Here are the top stories covered by DocWire News this week in the Rheumatology section. In this edition, read about the health differences between pediatric psoriasis patients and their peers, the safety and efficacy of an etanercept biosimilar, and how knee osteoarthritis patients may benefit from electroacupuncture.
A recent analysis found that pediatric psoriasis patients have higher rates of comorbidities compared to their healthy, age-matched peers. Researchers gathered data spanning Jan. 1, 2009, through June 30, 2015, from the MarketScan Commercial Claims and Encounters Database on patients aged between four and 17 years. Nonpsoriasis patients (n = 30,744) were matched based on age, sex, and index month and year 3:1 to psoriasis patients (n = 7,686). The mean age at the index date was 12.9 years in both cohorts, and both groups were 56.4% female. The majority of psoriasis patients received their diagnosis from a dermatologist (65.4%). Prevalence per 1,000 patients for any comorbidity was significantly higher among young psoriasis patients (49.05) than their healthy peers (11.94). The prevalence of specific comorbidities varied between the groups: the most prevalent comorbidities for psoriasis patients were Crohn’s disease (11.19) and psoriatic arthritis (11.19), and for nonpsoriasis patients were diabetes mellitus (4.46) and serious infections (2.99). Overall prevalence of psychiatric comorbidities was also greater among psoriasis patients (22.64) than patients without psoriasis (13.40). Specifically, psoriasis patients had higher prevalence than nonpsoriasis patients of bipolar disorder (4.94 vs. 2.60), anxiety (4.55] vs. 1.76), suicidal ideation (2.34 vs. 1.63), and substance abuse (0.78 vs. 0.26).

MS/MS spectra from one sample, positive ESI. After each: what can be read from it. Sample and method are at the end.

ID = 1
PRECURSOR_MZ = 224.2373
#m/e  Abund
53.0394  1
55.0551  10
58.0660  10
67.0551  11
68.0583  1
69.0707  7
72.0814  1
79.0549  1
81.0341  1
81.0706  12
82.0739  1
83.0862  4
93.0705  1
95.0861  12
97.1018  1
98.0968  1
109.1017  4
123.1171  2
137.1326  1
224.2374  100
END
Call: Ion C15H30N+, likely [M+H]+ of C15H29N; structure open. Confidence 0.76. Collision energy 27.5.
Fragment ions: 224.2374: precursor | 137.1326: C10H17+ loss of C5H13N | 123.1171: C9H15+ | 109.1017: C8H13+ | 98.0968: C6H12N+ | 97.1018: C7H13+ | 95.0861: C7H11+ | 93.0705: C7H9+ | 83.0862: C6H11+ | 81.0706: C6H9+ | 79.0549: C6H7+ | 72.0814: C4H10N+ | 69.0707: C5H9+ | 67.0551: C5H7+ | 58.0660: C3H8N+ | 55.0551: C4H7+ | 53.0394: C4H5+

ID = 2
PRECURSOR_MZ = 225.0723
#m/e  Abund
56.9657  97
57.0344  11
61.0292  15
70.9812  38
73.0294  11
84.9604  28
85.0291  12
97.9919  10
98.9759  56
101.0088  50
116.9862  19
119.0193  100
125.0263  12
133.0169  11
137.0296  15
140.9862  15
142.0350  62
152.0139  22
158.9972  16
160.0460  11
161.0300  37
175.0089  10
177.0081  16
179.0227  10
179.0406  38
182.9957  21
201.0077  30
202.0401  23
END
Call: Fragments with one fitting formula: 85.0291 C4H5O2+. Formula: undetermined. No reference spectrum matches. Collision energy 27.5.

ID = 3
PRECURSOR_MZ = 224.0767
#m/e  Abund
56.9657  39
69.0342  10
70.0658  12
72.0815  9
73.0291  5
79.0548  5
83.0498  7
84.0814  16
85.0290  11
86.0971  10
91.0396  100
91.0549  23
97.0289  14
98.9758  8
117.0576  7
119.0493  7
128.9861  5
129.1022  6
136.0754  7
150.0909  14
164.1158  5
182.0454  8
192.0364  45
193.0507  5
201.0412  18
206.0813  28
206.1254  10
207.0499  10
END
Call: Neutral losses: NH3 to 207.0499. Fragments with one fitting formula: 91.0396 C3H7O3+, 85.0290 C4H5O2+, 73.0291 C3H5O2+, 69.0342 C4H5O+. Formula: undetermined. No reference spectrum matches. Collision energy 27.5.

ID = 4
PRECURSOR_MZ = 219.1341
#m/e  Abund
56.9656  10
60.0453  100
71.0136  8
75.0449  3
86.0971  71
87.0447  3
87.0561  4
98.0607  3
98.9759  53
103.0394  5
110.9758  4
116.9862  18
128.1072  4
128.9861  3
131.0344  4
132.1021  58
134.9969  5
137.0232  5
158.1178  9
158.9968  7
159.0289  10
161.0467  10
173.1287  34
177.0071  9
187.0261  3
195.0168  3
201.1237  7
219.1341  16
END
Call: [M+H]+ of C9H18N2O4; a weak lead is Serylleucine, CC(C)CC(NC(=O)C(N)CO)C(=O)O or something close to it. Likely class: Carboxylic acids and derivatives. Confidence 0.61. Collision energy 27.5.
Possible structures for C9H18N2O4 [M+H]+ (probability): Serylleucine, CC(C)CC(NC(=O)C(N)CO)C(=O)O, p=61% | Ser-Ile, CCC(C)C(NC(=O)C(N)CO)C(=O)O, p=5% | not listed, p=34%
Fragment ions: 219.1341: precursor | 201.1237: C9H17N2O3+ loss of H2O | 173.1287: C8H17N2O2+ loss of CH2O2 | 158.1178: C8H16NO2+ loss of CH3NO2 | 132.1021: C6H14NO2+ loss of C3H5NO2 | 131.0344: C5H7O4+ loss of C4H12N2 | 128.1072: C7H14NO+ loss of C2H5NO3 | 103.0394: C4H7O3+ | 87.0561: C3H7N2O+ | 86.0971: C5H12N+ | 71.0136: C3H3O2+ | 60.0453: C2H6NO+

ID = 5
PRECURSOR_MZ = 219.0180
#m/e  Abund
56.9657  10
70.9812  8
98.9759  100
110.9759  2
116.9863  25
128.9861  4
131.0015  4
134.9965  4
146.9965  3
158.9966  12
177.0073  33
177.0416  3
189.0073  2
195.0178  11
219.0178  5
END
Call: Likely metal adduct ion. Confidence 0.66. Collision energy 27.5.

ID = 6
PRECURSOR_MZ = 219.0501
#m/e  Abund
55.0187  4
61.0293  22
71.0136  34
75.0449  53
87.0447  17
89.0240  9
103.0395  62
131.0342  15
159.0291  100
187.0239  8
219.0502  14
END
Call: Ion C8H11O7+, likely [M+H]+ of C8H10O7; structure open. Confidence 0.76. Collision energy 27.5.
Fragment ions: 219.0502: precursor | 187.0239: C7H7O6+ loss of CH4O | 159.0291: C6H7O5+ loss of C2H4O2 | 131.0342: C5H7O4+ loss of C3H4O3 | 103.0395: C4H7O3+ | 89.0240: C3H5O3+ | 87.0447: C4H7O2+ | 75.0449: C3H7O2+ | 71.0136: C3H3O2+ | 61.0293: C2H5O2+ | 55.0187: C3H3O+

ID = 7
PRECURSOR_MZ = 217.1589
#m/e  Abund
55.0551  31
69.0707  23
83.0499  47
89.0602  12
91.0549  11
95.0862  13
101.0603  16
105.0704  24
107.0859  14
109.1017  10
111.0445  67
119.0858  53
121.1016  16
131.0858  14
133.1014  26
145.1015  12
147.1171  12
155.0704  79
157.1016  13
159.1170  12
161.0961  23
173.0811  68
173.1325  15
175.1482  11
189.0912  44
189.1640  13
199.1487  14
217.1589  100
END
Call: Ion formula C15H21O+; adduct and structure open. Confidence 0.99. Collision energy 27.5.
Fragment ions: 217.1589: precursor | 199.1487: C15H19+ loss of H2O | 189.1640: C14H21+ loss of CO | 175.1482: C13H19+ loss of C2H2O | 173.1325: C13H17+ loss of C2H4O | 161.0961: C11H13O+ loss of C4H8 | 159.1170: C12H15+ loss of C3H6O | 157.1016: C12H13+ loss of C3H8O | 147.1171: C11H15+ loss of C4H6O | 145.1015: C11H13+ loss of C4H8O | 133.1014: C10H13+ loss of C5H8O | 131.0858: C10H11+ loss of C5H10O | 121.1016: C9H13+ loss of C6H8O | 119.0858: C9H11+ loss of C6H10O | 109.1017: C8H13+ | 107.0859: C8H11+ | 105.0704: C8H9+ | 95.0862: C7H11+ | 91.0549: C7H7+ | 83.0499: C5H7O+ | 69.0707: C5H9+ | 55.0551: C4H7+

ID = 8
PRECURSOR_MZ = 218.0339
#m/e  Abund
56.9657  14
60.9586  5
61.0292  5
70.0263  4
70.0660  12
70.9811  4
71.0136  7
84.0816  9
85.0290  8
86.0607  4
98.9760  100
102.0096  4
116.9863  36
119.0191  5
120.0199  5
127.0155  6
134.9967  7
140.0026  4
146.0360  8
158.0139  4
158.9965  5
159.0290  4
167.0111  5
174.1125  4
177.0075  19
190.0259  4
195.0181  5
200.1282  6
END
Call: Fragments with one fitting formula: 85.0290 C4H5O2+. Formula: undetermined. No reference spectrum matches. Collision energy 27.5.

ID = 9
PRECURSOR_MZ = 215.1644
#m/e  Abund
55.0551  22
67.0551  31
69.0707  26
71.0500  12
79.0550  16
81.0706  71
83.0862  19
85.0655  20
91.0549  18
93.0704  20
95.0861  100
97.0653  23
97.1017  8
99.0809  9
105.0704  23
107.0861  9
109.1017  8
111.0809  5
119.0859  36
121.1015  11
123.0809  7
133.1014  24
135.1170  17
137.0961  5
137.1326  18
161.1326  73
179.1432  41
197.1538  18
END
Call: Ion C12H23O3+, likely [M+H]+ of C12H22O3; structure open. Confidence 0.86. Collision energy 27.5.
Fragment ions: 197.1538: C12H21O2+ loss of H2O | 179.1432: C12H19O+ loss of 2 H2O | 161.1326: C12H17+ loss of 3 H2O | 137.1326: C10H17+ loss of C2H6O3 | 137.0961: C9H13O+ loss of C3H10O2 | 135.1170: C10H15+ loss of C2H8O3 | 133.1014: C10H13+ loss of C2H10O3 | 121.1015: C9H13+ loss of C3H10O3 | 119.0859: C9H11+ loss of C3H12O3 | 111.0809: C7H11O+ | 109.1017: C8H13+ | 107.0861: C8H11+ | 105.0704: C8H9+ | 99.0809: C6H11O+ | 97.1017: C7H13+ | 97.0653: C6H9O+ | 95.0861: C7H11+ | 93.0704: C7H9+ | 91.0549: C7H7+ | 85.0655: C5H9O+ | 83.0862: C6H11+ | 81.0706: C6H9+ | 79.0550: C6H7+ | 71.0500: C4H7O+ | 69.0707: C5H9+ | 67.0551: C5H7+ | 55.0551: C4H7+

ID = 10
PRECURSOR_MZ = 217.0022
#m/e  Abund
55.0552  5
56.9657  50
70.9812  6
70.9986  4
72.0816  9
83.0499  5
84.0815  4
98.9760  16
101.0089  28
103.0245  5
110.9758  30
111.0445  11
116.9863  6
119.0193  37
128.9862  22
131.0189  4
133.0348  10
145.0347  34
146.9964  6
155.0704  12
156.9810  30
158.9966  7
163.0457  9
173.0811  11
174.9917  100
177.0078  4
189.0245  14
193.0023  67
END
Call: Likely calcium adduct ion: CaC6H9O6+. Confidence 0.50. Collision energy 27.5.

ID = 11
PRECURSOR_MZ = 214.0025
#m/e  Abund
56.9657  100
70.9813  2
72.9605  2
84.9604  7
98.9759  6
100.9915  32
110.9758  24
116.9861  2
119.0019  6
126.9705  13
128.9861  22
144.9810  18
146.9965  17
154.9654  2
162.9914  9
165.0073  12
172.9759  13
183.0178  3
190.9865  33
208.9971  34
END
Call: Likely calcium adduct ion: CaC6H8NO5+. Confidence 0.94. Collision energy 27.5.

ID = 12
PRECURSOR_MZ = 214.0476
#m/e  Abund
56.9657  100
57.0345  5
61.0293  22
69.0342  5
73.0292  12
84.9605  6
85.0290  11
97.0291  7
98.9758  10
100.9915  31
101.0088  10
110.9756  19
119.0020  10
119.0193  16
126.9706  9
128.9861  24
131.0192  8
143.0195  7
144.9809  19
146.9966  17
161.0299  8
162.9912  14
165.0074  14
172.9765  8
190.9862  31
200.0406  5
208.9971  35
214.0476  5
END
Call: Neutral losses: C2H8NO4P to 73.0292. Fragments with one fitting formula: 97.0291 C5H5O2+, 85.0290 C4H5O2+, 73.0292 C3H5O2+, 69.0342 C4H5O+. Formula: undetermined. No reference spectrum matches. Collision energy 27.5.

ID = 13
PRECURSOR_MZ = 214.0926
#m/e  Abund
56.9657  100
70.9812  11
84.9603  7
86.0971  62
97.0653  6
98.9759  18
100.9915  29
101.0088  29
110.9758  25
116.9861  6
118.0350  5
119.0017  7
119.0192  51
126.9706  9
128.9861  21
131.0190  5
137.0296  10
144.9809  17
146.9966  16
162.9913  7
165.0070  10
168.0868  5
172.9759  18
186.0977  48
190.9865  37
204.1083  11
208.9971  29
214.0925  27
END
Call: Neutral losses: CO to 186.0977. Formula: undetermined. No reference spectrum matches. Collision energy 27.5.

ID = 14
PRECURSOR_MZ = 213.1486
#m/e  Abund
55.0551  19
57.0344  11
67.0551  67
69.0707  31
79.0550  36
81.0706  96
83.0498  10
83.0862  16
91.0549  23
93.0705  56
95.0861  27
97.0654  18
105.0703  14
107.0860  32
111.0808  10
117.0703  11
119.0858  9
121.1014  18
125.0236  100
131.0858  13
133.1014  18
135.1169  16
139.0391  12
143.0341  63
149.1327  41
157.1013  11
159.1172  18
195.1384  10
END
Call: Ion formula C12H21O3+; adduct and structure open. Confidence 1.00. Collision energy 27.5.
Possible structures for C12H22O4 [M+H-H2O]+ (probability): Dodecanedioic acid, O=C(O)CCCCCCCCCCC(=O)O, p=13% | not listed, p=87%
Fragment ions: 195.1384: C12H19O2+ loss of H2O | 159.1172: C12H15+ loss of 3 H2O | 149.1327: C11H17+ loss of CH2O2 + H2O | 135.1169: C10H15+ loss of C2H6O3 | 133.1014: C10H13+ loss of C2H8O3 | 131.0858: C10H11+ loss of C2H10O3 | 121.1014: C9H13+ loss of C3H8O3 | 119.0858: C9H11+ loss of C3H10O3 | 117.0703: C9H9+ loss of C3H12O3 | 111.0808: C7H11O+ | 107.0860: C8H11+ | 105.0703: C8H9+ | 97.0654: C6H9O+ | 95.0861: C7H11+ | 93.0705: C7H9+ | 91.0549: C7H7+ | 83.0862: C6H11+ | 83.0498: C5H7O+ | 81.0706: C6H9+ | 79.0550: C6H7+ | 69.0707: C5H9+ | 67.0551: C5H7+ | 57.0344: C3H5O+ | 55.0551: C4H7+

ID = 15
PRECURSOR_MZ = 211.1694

Results from the EQUIRA trial found that rheumatoid arthritis patients taking etanercept (ETN) did not have different outcomes in terms of safety or efficacy when switching to biosimilar sandoz etanercept (SDZ ETN). RA patients aged ≥ 18 years were included in the study; those with previous ETN exposure were excluded. Patients were randomized 1:1 to 50 mg once a week of SDZ ETN or ETN for 24 weeks; after 24 weeks, ETN patients were switched to SDZ ETN for the remaining 24 weeks. The primary outcome was 24-week change in DAS28-CRP; secondary outcomes included patients who achieved good and moderate EULAR response per DAS28-ESR, patients who achieved improved ACR20/50/70 response rates, health assessment questionnaire (HAQ) disability index score and patients who achieved HAQ index in normal range, and Functional Assessment of Chronic Illness Therapy fatigue scale outcomes at 24 and 48 weeks. At 48 weeks, changes in DAS28-CRP and proportion of patients achieving good and moderate EULAR responses were similar between both groups. All other measured outcomes were also similar between the two groups. There were no significant differences in safety or efficacy.
High-intensity electroacupuncture (EA) could be beneficial for patients with knee osteoarthritis (KOA) who suffer from chronic pain. According to the researchers of a recently published randomized controlled trial, it reduces pain by increasing conditioned pain modulation (CPM). KOA patients aged ≥ 50 years were randomized 2:1:1 to receive strong EA (n = 145), weak EA (n = 72), or sham EA (n = 75), undergoing 10 30-minute acupuncture sessions for two weeks. The primary outcomes were visual analog scale (VAS) for pain (scores ranged from 0 [no pain] to 10 [pain as bad as it could be]), CPM value, and Chinese translations of the Western Ontario and McMaster Universities Osteoarthritis Index (WOMAC). The strong EA group had the most significant change in mean CPM function score from baseline to week two, increasing from 9.49 to 24.34—compared to 9.86 to 14.61 in the weak EA group and 9.46 to 10.89 in the sham EA group. The strong EA and weak EA groups had significantly better VAS and WOMAC outcomes compared to the sham EA group, and the strong EA group outperformed the weak EA group.